Pedro would need the replacement level FIP for NL relievers to be above 4.70 for him to be able to amass +15 runs with a 4.70 FIP himself.

What about the other scenario, the one involving around 150 innings with an FIP much better than 4.70? If he posts a 4.60 FIP in 150 innings, his production is +15 runs. At a 4.50 FIP and 150 innings his production is +17 runs, and this runs total rises by two for every tenth shaved off of his FIP in 150 innings. And also, with a 4.50 FIP or lower, he does not lose any value when the reliever calculations come into play.

Basically, for Pedro to be worth $7+ mil, assuming there is no way he exceeds 170+ innings, he needs to reach any of the following:

a) 150+ IP at a 4.60 FIP
b) 140+ IP at a 4.50 FIP
c) 130+ IP at a 4.40 FIP
d) 115+ IP at a 4.30 FIP

These options do not look too unrealistic given what his performance could look like if he is fully healed. If he can meet or exceed the scenarios listed above, his fair market value will exceed $7 mil based on production alone, before even factoring in what he adds to attendance and, potentially, merchandise.

We do not know the true motive behind his rejection of the 1-yr/$7 mil deal, but it does not seem to be as ludicrous of a decision based on the above calculations. How the buyer’s market will effect him is yet to be seen, but he likely has at least one somewhat effective year left in him.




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Eric is an accountant and statistical analyst from Philadelphia. He also covers the Phillies at Phillies Nation and can be found here on Twitter.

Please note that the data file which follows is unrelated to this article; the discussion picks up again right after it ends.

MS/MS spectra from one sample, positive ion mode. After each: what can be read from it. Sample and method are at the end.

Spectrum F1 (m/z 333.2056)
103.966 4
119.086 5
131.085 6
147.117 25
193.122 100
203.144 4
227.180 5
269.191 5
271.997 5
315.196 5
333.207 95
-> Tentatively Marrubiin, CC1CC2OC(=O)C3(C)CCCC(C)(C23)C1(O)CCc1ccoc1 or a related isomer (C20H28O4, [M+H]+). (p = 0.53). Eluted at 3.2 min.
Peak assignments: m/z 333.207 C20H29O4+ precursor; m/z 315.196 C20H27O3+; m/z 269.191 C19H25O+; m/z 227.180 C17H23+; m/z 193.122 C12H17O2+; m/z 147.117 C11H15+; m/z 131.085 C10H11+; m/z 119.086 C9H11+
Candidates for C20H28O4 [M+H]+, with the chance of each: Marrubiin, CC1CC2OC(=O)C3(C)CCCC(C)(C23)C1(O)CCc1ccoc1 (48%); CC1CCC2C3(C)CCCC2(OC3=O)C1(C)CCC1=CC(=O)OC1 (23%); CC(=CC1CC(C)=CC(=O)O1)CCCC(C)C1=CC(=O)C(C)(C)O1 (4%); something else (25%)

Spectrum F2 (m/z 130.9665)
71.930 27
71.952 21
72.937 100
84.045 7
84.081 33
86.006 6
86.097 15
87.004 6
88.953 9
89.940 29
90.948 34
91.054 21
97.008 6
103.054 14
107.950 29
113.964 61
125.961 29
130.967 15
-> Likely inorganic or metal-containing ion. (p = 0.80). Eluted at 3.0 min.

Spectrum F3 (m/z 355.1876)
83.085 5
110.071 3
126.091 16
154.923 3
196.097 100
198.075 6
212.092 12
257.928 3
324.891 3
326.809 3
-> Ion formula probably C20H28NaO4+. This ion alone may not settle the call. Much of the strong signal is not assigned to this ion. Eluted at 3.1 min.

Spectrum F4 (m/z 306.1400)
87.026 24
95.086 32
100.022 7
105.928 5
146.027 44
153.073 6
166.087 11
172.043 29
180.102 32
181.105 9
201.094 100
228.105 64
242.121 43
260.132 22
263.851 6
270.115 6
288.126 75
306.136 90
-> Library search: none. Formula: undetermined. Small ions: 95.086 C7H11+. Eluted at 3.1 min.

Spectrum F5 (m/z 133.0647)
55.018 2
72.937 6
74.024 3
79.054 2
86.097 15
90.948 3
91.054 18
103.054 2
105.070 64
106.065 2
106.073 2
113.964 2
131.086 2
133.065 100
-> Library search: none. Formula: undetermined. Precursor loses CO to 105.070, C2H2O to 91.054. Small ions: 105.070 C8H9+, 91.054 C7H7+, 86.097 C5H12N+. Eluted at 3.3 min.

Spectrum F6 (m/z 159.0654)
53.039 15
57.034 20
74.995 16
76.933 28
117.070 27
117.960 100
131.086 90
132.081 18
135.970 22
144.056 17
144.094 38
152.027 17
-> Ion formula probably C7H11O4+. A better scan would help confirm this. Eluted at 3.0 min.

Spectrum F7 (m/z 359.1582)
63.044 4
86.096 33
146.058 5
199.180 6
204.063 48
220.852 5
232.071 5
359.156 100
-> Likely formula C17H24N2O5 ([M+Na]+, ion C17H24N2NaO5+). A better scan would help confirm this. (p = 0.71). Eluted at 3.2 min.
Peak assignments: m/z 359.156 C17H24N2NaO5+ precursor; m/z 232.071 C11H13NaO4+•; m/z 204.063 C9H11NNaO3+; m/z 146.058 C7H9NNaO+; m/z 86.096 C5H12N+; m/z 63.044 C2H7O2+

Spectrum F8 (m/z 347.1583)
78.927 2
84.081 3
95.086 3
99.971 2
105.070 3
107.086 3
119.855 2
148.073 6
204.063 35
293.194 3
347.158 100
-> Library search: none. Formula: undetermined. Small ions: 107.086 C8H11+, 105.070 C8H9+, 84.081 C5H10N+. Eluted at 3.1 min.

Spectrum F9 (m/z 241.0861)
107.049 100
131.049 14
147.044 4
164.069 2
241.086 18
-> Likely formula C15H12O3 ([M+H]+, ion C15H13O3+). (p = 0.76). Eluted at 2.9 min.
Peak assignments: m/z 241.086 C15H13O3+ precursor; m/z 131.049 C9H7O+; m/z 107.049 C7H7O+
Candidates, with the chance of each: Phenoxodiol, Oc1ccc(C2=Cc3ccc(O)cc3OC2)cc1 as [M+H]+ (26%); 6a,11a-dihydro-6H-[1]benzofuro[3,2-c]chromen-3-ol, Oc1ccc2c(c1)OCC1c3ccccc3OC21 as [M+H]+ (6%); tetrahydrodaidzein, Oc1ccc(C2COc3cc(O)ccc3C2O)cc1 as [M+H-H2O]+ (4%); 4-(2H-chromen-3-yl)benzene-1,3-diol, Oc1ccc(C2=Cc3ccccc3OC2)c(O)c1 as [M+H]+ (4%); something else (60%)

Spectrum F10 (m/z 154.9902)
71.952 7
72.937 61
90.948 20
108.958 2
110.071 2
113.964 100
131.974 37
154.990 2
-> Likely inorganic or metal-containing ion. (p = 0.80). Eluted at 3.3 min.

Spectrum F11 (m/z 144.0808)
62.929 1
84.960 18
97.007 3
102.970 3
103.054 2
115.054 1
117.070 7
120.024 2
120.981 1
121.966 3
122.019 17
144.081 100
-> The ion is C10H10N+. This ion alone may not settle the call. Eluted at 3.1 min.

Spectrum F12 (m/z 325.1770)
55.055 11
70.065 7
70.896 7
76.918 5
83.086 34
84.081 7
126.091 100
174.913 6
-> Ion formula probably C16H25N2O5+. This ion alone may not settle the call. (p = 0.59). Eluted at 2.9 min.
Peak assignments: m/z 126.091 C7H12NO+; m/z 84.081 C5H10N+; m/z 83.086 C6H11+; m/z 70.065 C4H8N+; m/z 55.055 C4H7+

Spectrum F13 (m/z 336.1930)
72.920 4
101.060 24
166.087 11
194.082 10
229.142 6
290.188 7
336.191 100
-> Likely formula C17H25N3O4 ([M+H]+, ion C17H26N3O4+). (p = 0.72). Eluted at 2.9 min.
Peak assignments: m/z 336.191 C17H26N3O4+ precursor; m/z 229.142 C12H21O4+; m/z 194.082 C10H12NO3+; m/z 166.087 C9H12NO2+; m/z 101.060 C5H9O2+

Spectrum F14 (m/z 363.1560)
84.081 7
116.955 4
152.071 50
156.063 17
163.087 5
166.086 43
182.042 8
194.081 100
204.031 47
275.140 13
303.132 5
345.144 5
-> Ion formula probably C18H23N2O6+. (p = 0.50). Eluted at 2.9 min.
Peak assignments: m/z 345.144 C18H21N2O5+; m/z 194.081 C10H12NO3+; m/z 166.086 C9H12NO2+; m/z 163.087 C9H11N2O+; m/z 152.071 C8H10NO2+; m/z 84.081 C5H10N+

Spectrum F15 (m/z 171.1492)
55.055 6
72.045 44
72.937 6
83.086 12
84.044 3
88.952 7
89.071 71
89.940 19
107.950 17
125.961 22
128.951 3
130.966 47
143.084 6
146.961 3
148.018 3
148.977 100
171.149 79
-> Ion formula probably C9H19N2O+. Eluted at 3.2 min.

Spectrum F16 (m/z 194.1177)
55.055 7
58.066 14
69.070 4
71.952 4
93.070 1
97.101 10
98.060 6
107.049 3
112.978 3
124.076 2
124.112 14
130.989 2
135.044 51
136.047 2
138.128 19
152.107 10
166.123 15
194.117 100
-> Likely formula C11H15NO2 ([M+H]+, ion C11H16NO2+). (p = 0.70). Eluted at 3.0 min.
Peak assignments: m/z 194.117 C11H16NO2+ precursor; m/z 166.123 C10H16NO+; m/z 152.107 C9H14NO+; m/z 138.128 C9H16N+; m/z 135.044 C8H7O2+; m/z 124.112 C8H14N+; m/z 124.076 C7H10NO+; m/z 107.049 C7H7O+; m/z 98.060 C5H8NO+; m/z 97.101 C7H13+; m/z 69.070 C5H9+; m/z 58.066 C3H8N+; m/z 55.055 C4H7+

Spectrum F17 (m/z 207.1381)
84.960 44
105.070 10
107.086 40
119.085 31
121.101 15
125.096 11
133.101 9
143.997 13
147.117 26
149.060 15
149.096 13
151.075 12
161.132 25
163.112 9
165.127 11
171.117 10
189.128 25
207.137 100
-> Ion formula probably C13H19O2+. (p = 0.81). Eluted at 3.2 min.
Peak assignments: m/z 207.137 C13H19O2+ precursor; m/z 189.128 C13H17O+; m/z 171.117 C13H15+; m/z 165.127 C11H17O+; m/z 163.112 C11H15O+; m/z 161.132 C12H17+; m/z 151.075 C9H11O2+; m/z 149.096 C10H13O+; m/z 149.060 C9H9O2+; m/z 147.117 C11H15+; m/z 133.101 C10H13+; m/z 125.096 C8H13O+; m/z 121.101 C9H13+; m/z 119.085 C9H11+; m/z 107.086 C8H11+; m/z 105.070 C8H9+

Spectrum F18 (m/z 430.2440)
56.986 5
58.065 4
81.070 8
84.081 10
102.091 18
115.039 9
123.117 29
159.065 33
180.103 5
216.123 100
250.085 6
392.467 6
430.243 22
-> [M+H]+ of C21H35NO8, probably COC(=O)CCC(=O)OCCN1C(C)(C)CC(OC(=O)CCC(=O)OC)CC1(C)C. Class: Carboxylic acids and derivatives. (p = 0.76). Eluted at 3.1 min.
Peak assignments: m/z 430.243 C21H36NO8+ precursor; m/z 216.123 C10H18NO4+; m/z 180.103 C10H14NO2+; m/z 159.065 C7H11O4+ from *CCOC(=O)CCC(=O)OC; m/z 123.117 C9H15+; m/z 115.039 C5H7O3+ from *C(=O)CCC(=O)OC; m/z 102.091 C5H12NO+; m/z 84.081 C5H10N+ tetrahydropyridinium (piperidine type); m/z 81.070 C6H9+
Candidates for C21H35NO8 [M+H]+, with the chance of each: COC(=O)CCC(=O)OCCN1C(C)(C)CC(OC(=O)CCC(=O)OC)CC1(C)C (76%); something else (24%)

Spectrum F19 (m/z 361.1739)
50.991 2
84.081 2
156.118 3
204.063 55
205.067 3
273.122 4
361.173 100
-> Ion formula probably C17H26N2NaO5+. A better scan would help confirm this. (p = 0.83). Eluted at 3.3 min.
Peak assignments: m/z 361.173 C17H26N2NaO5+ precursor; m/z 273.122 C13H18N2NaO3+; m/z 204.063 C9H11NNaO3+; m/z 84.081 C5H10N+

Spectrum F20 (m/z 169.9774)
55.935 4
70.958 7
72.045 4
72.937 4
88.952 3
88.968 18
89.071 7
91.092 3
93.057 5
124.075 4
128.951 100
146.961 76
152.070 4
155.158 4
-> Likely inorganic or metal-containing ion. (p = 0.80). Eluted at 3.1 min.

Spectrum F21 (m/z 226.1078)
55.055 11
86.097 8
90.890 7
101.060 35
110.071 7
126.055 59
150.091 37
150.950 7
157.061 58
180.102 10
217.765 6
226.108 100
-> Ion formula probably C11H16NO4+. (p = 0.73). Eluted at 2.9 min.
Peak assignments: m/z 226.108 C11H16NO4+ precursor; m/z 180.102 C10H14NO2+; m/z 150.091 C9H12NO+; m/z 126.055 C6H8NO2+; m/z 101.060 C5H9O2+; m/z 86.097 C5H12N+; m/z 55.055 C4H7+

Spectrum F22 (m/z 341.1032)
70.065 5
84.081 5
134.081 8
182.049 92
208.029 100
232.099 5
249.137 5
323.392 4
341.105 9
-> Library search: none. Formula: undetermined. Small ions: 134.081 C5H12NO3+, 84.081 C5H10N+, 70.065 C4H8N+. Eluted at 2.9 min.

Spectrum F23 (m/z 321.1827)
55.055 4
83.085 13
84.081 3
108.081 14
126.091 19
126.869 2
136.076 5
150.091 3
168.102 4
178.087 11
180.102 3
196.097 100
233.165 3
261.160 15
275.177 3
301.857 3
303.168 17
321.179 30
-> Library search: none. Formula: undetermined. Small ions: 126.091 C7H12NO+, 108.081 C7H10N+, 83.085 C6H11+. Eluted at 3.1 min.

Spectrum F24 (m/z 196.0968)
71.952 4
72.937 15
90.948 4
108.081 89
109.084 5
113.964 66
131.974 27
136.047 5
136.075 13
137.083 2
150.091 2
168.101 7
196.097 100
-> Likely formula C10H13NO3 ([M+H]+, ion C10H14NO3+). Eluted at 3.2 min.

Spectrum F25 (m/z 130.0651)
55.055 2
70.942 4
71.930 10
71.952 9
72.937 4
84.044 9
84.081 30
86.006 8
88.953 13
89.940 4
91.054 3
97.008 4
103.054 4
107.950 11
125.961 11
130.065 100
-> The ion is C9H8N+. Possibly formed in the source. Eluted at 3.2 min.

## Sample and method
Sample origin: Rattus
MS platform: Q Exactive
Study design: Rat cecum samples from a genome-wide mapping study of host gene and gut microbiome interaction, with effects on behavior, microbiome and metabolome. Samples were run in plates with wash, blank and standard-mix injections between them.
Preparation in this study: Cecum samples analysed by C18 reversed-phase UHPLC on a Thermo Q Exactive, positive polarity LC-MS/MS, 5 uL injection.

6 Responses to “$7 Mil No Good For Pedro?”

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  1. Steve says:

    Could he evolve into a closer?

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    • Eric Seidman says:

      Well, you’re asking someone who pretty much believes that ANY pitcher can become a closer with the right marketing.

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    • Viktor says:

      His walks were way up this year, his velocity is declining. Sure, he could be a bullpen arm, but thats not an effective way to spend 7m for any team.

      I saw him this year a lot and I dont know what to think. He did have flashes of dominance, but really struggled with control and keeping the ball down in some of his outings.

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      • Steve says:

        I’m thinking with him as a closer fatigue will become less of an issue so control and a drop in velocity will be less of an issue.

        If I were running a fringe team in the need of someone to close down innings I would give him serious consideration.

        With Pedro’s mentality a highly incentives and bonus related contract might be something Pedro goes for as a means to prove people wrong. Give him a base salary of 7MM with another year at 10MM that vests provided he pitches X innings.

        Pedro would definitely psych out a few batters coming out of the bullpen.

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  2. b_rider says:

    Pedro may _think_ he’s worth more or can produce better numbers than his projections would suggest, but the question is whether any team would be rational to agree. The projections that suggest he’ll be injured and/or ineffective seem reasonable to me. Perhaps he’s worth a gamble, but when you’re gambling you shouldn’t pay for the possible ceiling.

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  3. Tom says:

    Not any pitcher can be a closer, because not everyone can warm up quickly. I remember the Red Sox tried to convert a once-dominant starter into a closer only to see the experiment fail because his repeatedly-injured arm couldn’t warm up/ bounce back. Ramon Martinez.